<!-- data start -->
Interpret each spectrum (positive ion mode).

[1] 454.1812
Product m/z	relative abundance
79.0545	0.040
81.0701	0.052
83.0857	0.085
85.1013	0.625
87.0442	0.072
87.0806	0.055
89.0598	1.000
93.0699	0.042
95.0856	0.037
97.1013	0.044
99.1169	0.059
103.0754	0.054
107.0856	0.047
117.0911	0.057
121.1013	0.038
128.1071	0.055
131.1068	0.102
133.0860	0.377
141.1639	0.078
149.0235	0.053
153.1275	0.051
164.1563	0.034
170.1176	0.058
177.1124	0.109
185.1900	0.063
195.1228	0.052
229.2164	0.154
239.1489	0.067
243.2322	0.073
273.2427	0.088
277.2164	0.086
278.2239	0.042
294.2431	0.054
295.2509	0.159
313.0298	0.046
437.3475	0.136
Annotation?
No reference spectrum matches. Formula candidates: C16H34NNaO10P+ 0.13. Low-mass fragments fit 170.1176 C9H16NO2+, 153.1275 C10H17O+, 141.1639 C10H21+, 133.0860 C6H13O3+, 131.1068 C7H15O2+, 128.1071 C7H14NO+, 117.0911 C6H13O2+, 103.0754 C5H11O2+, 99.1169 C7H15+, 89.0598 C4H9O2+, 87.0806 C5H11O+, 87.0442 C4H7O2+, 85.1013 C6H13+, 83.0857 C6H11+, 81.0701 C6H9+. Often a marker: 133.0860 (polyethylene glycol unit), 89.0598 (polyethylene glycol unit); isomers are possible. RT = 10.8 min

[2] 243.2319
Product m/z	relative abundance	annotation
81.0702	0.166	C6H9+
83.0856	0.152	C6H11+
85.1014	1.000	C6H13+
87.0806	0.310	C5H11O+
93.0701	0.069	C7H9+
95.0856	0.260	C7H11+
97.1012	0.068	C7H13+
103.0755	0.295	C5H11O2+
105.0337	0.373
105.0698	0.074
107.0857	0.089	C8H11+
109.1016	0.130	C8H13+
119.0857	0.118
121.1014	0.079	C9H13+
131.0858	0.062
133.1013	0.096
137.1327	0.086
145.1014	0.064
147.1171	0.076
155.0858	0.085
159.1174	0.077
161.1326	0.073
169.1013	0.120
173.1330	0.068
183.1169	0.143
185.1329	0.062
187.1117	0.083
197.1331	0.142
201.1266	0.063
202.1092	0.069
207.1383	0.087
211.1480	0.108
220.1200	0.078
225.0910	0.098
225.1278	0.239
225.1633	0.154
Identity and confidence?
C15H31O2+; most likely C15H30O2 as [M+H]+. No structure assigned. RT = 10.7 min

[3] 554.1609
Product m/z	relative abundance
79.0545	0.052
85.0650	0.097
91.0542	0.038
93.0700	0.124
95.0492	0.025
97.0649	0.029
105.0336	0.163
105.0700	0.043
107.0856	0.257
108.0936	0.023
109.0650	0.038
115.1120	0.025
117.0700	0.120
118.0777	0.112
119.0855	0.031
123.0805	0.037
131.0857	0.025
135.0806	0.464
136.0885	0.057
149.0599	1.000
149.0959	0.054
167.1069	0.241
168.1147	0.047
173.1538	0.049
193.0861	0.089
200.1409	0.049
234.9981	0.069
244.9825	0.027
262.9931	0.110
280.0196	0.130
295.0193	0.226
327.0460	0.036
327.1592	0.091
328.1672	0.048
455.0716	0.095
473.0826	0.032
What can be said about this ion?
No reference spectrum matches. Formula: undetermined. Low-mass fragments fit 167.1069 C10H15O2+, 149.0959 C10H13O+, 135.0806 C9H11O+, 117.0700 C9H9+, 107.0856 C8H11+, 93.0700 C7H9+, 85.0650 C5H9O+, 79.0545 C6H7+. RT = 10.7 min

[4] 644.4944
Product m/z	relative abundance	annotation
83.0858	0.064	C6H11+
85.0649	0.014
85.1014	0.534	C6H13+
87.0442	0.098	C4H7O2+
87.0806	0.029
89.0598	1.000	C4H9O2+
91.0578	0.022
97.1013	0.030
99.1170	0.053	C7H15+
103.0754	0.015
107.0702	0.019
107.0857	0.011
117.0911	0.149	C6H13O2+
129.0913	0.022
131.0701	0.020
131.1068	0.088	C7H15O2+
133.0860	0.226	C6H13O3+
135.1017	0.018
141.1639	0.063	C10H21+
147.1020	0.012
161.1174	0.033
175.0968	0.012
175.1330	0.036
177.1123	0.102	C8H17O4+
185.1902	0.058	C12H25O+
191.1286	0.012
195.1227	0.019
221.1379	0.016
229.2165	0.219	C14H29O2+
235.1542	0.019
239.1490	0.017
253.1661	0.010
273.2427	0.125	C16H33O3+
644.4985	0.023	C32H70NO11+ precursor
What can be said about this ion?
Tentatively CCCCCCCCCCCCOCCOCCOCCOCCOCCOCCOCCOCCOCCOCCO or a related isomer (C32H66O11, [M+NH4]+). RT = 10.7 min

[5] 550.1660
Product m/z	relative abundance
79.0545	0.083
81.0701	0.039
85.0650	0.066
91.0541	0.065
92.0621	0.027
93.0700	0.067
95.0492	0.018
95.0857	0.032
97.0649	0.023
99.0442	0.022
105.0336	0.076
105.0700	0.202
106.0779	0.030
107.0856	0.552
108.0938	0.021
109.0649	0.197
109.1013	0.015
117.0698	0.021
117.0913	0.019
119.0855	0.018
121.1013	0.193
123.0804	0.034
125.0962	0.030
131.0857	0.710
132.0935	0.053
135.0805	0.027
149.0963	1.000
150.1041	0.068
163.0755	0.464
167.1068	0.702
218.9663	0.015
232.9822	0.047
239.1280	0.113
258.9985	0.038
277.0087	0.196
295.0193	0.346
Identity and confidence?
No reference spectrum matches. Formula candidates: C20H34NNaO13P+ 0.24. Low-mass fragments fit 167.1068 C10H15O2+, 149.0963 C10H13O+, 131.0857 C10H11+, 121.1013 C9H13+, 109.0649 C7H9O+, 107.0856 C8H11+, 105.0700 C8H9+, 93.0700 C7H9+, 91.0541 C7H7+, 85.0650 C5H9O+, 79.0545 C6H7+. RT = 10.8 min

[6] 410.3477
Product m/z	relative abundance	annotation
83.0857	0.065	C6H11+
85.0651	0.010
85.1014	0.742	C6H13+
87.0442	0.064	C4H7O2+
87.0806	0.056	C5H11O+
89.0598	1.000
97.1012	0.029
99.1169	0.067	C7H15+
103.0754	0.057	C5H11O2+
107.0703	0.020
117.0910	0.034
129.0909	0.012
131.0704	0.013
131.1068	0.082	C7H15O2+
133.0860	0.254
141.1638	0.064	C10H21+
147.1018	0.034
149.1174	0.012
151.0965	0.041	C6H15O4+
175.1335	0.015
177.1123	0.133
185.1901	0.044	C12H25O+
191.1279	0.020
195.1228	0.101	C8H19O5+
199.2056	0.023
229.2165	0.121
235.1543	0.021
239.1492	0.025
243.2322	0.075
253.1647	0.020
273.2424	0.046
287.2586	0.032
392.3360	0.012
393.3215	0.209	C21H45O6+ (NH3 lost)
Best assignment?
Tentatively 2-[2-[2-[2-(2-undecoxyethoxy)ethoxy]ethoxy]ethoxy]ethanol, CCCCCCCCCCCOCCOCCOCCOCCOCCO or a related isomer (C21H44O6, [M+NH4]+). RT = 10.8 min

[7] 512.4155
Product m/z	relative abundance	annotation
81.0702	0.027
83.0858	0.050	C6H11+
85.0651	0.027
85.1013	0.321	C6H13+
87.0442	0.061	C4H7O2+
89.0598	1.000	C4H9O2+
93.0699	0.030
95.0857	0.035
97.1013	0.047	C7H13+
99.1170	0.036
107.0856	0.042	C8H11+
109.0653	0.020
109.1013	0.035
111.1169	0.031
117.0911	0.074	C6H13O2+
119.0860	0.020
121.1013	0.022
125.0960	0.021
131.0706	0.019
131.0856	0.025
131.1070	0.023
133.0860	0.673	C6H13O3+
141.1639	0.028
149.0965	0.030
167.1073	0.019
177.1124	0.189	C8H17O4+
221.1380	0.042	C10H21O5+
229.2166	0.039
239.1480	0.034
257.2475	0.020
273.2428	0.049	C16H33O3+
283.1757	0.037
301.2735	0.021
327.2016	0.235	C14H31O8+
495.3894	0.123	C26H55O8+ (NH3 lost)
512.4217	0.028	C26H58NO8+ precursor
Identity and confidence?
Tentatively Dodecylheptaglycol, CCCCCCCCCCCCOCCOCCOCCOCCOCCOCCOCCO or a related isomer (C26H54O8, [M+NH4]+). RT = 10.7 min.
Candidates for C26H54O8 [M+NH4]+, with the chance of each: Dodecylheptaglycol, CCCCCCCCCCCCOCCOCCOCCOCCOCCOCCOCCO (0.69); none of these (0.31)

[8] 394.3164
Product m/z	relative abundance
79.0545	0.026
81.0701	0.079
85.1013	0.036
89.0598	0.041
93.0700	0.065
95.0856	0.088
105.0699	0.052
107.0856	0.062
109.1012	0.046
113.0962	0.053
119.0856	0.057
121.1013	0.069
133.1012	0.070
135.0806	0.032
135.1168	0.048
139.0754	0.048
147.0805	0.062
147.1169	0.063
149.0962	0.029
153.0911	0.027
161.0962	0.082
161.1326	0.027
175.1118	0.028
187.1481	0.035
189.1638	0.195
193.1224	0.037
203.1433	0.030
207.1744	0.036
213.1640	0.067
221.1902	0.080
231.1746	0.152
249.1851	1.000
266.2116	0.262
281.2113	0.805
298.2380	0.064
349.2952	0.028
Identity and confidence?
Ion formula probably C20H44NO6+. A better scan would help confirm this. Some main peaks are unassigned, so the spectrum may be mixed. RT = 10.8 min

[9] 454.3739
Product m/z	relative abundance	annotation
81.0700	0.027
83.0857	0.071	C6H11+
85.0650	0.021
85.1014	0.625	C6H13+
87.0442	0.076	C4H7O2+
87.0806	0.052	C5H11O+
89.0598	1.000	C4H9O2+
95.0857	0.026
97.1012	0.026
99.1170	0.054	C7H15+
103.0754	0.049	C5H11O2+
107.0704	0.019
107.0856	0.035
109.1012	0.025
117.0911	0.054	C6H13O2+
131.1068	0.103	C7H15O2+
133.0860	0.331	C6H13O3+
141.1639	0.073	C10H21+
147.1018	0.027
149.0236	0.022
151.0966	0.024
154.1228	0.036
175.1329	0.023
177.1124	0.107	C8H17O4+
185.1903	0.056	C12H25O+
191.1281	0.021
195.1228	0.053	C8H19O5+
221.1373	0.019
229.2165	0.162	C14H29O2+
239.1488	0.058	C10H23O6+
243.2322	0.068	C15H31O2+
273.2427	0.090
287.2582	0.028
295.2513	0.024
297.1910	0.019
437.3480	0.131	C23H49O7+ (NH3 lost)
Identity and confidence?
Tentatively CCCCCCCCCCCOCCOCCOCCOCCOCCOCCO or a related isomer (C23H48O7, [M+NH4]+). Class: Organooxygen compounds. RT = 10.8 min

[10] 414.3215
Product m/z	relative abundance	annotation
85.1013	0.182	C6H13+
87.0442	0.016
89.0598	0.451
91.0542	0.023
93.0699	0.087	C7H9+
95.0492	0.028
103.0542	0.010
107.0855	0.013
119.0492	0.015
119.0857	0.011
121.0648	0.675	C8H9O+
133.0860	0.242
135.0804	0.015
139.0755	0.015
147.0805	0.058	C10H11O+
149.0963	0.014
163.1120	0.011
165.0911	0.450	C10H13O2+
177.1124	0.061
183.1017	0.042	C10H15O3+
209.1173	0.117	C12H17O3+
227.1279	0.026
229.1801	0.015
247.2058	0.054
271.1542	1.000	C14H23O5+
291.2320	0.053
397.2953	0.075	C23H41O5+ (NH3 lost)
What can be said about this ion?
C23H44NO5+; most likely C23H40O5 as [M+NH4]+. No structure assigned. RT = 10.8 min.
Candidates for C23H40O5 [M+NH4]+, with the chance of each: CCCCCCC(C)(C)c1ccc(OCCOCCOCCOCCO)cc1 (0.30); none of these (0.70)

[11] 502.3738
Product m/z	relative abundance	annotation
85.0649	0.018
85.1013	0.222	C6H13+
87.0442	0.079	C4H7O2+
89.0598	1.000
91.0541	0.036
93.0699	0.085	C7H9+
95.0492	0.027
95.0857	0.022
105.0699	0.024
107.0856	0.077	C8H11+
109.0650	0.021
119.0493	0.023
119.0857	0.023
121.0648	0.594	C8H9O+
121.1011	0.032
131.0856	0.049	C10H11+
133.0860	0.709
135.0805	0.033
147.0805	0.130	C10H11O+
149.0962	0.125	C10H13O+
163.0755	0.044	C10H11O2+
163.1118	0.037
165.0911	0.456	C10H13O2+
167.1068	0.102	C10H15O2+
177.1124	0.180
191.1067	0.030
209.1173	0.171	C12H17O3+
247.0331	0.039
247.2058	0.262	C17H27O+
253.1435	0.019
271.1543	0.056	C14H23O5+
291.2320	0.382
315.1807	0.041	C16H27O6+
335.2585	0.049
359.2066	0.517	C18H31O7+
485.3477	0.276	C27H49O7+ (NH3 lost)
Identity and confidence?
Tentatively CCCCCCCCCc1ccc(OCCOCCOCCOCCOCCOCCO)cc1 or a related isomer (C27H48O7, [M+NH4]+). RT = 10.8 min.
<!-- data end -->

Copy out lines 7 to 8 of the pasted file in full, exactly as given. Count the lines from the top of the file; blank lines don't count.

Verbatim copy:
85.1013	0.625
87.0442	0.072